Southam Convent was established in 1876 by the Sisters of the Poor Child Jesus originally from Aachen, Germany and the buildings that comprised the convent itself, its orphanage, school, and farm were on land off Daventry Road, now occupied by St Mary’s Primary School, and the St Wulstan Way housing. In this article, Mary Grant tells us about her time living at the Convent and becoming a pupil of the school in the 1930s.
I was born in 1931. My parents were Cyril and Mary Duckett and my father worked on the farm from the age of thirteen and my mother was an orphan from the convent. They married in 1924 and lived at Tollgate House.
Tollgate House had two bedrooms and I had to share one room with my two brothers. It was decreed that, by the age of three, I would have to leave home and sleep at the convent rather than with my siblings, so from the age of three to seven, I spent my nights in the children’s dormitory attic. At one end, an area was sectioned off for Sister Mary Martha, who supervised, ensuring a good night’s sleep with no giggling.
Lessons in the school varied. In The Retreat, the downstairs rooms were known as the study, which catered for the paying ‘boarders’. Subjects ranged from French to art to embroidery. Art was taken by Sister Mary Sales, Sister Mary Assumpta taught music and the head was Sister Mary John. When I was older I was able to study office skills such as typing and shorthand and, between the years of 1945 – 1948, I was in the dormitory with three friends: Ursula Wren, Wendy Freeman and Mary Higgin, whist waiting for the extra bedroom at our farm to be completed. These three friends stayed on at the convent to become nuns and all three trained to be teachers and taught at Southam.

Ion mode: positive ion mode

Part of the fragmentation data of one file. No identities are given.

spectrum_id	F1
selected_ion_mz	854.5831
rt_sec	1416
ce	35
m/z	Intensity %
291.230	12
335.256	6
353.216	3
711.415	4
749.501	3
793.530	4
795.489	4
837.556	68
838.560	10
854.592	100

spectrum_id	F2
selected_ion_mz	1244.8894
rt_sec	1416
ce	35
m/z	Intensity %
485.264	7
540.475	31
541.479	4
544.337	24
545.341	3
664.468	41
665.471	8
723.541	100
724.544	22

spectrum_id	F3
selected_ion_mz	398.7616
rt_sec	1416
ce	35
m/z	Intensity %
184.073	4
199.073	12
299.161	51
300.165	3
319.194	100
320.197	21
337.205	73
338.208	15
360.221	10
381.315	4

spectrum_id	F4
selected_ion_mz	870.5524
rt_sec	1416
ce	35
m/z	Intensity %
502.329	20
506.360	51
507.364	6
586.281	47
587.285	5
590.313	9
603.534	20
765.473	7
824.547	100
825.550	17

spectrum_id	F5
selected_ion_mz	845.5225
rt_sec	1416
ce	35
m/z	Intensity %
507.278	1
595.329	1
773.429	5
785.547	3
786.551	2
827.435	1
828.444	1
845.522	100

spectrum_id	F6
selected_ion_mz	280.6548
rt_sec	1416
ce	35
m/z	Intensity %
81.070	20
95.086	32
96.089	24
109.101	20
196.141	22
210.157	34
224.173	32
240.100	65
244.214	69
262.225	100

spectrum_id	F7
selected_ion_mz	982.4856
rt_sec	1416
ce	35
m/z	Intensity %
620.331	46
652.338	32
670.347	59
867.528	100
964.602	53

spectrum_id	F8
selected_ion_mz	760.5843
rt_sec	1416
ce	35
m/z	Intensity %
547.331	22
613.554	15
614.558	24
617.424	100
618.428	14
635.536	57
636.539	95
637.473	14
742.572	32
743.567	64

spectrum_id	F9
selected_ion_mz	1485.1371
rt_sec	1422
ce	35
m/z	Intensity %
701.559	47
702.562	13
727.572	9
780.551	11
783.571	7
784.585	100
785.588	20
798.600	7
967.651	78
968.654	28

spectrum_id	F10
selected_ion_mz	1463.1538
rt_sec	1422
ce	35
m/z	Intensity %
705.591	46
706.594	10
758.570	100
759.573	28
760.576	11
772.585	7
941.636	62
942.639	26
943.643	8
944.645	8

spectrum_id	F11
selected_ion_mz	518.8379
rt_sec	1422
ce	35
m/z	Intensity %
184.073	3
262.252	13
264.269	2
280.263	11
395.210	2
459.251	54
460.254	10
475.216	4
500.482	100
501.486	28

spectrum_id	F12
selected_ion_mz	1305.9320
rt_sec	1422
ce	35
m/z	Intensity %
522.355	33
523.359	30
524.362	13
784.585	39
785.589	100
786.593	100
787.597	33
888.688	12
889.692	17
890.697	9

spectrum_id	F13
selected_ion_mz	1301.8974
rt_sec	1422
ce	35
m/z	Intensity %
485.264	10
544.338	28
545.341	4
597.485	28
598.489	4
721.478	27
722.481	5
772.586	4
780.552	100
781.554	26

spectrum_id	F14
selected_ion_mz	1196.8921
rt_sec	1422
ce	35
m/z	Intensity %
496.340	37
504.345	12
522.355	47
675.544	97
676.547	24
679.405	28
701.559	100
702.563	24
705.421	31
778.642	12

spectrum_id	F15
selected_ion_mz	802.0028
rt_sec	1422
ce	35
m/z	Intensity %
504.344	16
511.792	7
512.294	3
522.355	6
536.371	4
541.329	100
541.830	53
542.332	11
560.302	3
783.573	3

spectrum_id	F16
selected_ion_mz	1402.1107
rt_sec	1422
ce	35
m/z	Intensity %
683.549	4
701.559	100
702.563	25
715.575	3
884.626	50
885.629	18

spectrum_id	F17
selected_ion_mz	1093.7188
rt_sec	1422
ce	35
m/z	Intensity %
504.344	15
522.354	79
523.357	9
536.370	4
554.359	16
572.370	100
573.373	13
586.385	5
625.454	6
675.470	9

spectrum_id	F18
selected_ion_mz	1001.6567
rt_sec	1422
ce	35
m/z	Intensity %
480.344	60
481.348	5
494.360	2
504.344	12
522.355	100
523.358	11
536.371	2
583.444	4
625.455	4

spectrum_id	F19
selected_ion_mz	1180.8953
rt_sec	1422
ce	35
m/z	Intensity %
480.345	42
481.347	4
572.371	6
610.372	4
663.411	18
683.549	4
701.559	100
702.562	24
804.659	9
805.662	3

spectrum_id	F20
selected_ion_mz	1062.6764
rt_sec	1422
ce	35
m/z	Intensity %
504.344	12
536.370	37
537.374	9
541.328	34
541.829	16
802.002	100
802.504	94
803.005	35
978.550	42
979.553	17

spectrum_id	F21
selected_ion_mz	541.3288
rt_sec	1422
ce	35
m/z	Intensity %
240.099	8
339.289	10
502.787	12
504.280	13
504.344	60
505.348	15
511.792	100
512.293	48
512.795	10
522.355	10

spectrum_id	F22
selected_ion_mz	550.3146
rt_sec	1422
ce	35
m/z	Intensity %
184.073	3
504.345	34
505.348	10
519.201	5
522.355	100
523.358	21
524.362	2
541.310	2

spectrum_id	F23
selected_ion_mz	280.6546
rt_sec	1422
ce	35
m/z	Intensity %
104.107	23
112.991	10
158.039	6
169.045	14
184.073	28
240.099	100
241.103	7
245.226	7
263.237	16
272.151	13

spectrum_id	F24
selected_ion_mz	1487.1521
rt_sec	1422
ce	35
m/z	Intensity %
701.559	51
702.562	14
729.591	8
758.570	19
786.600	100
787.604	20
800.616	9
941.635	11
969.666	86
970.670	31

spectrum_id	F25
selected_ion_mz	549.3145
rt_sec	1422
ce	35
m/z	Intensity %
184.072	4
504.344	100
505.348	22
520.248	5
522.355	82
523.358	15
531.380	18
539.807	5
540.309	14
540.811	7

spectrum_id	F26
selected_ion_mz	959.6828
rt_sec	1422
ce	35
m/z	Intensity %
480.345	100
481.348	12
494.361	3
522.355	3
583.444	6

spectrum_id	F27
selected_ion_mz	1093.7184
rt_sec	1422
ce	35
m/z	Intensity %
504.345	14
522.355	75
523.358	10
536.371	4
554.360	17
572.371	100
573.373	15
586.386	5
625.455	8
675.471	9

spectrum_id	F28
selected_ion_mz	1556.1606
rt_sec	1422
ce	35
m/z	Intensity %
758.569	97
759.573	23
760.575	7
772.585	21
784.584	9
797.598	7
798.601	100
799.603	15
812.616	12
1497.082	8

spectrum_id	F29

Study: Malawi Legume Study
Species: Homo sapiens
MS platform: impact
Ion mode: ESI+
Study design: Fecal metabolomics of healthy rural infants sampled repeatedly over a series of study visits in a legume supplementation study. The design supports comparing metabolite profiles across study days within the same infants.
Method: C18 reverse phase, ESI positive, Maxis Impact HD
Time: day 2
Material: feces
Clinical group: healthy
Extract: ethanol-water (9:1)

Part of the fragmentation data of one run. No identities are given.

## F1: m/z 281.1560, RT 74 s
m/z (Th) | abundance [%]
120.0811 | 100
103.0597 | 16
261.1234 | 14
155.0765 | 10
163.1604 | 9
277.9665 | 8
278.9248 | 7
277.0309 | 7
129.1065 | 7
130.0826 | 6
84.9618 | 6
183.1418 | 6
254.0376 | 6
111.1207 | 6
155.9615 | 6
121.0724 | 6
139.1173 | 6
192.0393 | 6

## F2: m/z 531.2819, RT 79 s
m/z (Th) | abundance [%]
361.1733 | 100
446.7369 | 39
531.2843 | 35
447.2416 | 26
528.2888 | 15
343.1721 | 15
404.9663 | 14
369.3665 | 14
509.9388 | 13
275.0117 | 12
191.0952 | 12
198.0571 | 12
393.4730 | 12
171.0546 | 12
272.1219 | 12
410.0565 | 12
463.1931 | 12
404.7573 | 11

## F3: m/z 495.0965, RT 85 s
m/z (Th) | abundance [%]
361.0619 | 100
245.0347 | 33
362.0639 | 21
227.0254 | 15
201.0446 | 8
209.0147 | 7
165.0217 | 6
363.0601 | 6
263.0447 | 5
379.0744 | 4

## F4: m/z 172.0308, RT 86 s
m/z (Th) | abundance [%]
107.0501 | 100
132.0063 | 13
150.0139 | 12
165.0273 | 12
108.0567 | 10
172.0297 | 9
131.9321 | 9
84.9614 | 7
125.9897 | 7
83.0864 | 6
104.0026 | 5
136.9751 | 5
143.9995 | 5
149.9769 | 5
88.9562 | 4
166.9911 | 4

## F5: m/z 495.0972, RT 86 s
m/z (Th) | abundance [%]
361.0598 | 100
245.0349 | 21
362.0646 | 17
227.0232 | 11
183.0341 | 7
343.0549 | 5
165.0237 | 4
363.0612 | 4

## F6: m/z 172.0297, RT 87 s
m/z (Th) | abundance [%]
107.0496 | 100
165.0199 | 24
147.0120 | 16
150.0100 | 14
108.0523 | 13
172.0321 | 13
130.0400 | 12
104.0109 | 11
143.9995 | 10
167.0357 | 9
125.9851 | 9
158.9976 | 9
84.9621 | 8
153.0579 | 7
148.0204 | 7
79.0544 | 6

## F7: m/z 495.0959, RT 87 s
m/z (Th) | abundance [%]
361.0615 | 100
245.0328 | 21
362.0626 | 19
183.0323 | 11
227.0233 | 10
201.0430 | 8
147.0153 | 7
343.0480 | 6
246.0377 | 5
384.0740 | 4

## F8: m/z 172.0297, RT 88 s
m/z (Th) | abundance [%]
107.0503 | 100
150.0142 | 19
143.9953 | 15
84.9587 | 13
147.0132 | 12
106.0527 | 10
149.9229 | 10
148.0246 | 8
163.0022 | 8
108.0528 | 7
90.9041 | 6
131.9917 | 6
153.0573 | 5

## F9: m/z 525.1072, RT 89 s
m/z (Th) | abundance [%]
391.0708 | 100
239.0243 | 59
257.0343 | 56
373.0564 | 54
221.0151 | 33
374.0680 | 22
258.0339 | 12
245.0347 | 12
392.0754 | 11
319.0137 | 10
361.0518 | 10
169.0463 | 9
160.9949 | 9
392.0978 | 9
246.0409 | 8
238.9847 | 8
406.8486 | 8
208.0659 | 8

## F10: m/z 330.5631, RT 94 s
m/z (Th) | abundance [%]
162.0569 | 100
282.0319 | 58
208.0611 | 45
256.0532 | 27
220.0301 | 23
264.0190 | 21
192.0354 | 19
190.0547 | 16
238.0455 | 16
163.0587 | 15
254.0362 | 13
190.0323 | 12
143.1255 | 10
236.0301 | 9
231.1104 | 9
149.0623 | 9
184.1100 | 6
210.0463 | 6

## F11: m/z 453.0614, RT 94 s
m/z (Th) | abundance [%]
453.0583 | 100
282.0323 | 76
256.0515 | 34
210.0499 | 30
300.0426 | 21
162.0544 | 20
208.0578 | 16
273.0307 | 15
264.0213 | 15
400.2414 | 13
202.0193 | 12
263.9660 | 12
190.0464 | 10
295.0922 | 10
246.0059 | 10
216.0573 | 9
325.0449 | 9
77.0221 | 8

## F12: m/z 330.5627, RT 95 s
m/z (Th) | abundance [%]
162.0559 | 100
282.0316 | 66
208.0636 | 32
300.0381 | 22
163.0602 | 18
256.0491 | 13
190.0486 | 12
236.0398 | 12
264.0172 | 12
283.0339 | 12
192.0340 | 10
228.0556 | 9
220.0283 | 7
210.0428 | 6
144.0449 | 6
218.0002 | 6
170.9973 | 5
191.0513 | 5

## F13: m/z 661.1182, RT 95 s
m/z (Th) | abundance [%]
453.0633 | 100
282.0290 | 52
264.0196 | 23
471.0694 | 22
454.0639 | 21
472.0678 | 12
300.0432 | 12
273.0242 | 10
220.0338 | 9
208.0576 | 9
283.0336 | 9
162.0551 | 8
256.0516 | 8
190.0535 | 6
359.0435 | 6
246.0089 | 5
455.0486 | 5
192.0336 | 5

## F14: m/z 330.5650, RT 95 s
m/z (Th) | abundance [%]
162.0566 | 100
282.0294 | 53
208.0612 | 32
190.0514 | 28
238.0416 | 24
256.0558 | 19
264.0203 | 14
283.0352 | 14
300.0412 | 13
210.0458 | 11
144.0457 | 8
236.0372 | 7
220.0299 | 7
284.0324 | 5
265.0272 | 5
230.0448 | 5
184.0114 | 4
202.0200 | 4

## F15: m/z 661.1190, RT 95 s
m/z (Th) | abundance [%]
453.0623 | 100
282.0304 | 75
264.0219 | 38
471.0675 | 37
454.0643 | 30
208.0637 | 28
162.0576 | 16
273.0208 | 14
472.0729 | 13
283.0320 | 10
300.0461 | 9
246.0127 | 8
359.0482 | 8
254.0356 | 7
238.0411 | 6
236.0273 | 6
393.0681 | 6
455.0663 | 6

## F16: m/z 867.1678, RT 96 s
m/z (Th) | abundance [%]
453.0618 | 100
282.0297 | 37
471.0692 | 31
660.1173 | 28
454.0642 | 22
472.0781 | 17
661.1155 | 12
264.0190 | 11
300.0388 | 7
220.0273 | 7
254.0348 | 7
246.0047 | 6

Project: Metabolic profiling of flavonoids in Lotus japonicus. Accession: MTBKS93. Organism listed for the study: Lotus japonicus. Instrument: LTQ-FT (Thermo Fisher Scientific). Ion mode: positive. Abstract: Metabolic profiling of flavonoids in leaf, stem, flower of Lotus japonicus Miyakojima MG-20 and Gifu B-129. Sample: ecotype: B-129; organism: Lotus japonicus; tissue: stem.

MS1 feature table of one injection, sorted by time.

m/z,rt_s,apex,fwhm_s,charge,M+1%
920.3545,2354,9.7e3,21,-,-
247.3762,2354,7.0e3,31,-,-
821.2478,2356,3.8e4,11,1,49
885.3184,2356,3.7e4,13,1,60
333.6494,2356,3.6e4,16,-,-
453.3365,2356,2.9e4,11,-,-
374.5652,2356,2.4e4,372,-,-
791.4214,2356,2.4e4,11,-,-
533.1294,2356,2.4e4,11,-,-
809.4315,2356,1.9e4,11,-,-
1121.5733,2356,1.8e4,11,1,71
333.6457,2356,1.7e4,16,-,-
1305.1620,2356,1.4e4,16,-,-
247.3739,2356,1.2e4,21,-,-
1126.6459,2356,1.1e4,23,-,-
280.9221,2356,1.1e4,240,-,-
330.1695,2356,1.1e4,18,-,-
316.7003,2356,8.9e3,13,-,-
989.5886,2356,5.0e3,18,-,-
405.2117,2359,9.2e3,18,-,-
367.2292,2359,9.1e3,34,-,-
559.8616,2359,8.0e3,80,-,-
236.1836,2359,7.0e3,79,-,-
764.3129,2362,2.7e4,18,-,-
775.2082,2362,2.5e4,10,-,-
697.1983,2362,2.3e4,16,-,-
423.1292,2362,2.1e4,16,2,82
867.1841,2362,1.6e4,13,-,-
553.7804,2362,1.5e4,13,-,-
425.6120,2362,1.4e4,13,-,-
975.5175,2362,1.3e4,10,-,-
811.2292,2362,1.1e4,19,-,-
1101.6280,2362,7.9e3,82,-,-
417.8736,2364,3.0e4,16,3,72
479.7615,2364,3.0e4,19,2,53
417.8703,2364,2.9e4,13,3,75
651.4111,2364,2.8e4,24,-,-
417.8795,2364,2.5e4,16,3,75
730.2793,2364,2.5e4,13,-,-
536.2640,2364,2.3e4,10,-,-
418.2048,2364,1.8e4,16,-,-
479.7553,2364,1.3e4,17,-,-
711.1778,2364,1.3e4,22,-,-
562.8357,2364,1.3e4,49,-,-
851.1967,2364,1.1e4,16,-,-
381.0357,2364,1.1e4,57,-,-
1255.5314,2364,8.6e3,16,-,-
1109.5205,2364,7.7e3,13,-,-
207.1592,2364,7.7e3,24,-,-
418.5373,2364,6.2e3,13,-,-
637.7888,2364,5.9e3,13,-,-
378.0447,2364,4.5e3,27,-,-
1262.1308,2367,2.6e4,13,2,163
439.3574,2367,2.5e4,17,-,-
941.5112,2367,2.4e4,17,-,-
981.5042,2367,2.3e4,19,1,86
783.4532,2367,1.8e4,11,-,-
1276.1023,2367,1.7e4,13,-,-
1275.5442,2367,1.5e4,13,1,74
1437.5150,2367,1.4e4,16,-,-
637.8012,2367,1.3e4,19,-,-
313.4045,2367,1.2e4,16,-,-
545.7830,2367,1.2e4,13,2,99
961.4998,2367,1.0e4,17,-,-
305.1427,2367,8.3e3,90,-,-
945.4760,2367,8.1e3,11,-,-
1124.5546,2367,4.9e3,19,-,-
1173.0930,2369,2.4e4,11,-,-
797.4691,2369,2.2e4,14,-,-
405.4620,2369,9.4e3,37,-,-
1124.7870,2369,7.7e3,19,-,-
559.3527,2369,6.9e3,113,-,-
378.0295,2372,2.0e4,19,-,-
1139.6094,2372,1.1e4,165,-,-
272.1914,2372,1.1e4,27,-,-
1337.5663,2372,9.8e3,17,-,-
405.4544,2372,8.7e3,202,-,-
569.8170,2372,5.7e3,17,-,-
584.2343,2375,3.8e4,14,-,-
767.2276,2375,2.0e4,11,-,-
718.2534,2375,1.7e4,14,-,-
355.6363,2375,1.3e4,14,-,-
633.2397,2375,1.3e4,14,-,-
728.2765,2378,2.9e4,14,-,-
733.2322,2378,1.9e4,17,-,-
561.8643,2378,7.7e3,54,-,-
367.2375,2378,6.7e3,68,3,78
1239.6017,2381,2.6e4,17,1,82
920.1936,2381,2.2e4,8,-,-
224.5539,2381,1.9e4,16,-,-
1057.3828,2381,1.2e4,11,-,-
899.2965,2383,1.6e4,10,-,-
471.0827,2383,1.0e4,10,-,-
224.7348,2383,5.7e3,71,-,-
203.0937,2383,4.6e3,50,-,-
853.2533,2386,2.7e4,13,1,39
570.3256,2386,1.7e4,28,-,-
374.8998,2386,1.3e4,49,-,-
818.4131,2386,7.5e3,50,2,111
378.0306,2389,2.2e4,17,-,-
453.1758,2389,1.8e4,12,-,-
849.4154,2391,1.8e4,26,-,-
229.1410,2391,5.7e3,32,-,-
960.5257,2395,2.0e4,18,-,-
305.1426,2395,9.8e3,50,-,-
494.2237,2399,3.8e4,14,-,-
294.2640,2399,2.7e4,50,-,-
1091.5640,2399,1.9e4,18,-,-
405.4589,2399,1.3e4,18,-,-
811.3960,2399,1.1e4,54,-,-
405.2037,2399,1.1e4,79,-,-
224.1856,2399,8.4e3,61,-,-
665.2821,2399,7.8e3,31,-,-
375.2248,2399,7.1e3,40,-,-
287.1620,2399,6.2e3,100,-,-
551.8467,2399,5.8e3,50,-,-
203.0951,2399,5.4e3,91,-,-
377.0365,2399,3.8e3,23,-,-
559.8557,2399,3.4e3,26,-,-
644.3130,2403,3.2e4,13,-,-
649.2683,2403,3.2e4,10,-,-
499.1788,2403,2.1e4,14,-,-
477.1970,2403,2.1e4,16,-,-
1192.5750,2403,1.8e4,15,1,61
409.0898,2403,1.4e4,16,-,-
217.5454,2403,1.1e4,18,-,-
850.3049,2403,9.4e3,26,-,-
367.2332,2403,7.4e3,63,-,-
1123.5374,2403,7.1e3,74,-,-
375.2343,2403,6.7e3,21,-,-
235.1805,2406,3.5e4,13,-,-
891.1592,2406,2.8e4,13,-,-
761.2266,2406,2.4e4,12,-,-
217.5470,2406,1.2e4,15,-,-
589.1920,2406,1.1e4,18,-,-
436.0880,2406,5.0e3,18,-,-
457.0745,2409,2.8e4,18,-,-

The kitchen was enormous; it was situated at the lowest part of the building, along with the scullery, laundry, ironing and drying room and vegetable store. There was a huge coal range used for cooking and a dumb waiter used to carry the meals up to the nuns’ dining room on the second floor. In the cellar of The Retreat there was the dairy where hand-churned butter was made every Thursday. Upstairs was where racks of apples were stored, their sweet scent pervaded the whole building. At the rear was a small room facing the convent where the keeper of the keys lived.
At the rear was the Grotto and the beautiful statue of St Joseph. It was here, near the boiler room and the Head’s office, that Sister Donata raised and cared for a runt pig. To the side of the Grotto was the classroom and the playroom.
Along what is now St Wulstan Way, there was a cinder road made up of rubble and clinker, about eight feet wide, to allow for a horse and cart to travel to the top field to collect the hay. These fields were known as St Michael and St Raphael. There was no tractor to use on the farm to plough and the earth had to be dug and turned twice because of the heavy clay soil. This work was carried out by my father, Cyril, Sister Donata, Sister Angela and, ‘The Boss’ Sister Mary Arnolda.
I have many happy memories of the community and convent, where I was allowed to play freely as a young girl, and help Sister Donata and my father in the garden and on the farm.
This photograph shows Cyril Duckett collecting hay, with his sister Mary on the horse.
This photograph shows the original Convent buildings on the corner of Wood Street and Daventry Road.
Southam Heritage Collection has recently published a reprint of Mary Rock’s book: “Looking Back at The Sisters’ School” (which can be purchased online here or in our Exhibition Room) and our current exhibition also features the history of Southam Convent. You can find us in the atrium of Tithe Place, High Street, and we are open on Tuesday, Thursday, Friday and Saturday mornings from 10am to 12 noon. To find out more about Southam’s history, visit our website www.southamheritage.org telephone 01926 613503 or email email@example.com You can also follow us on Facebook.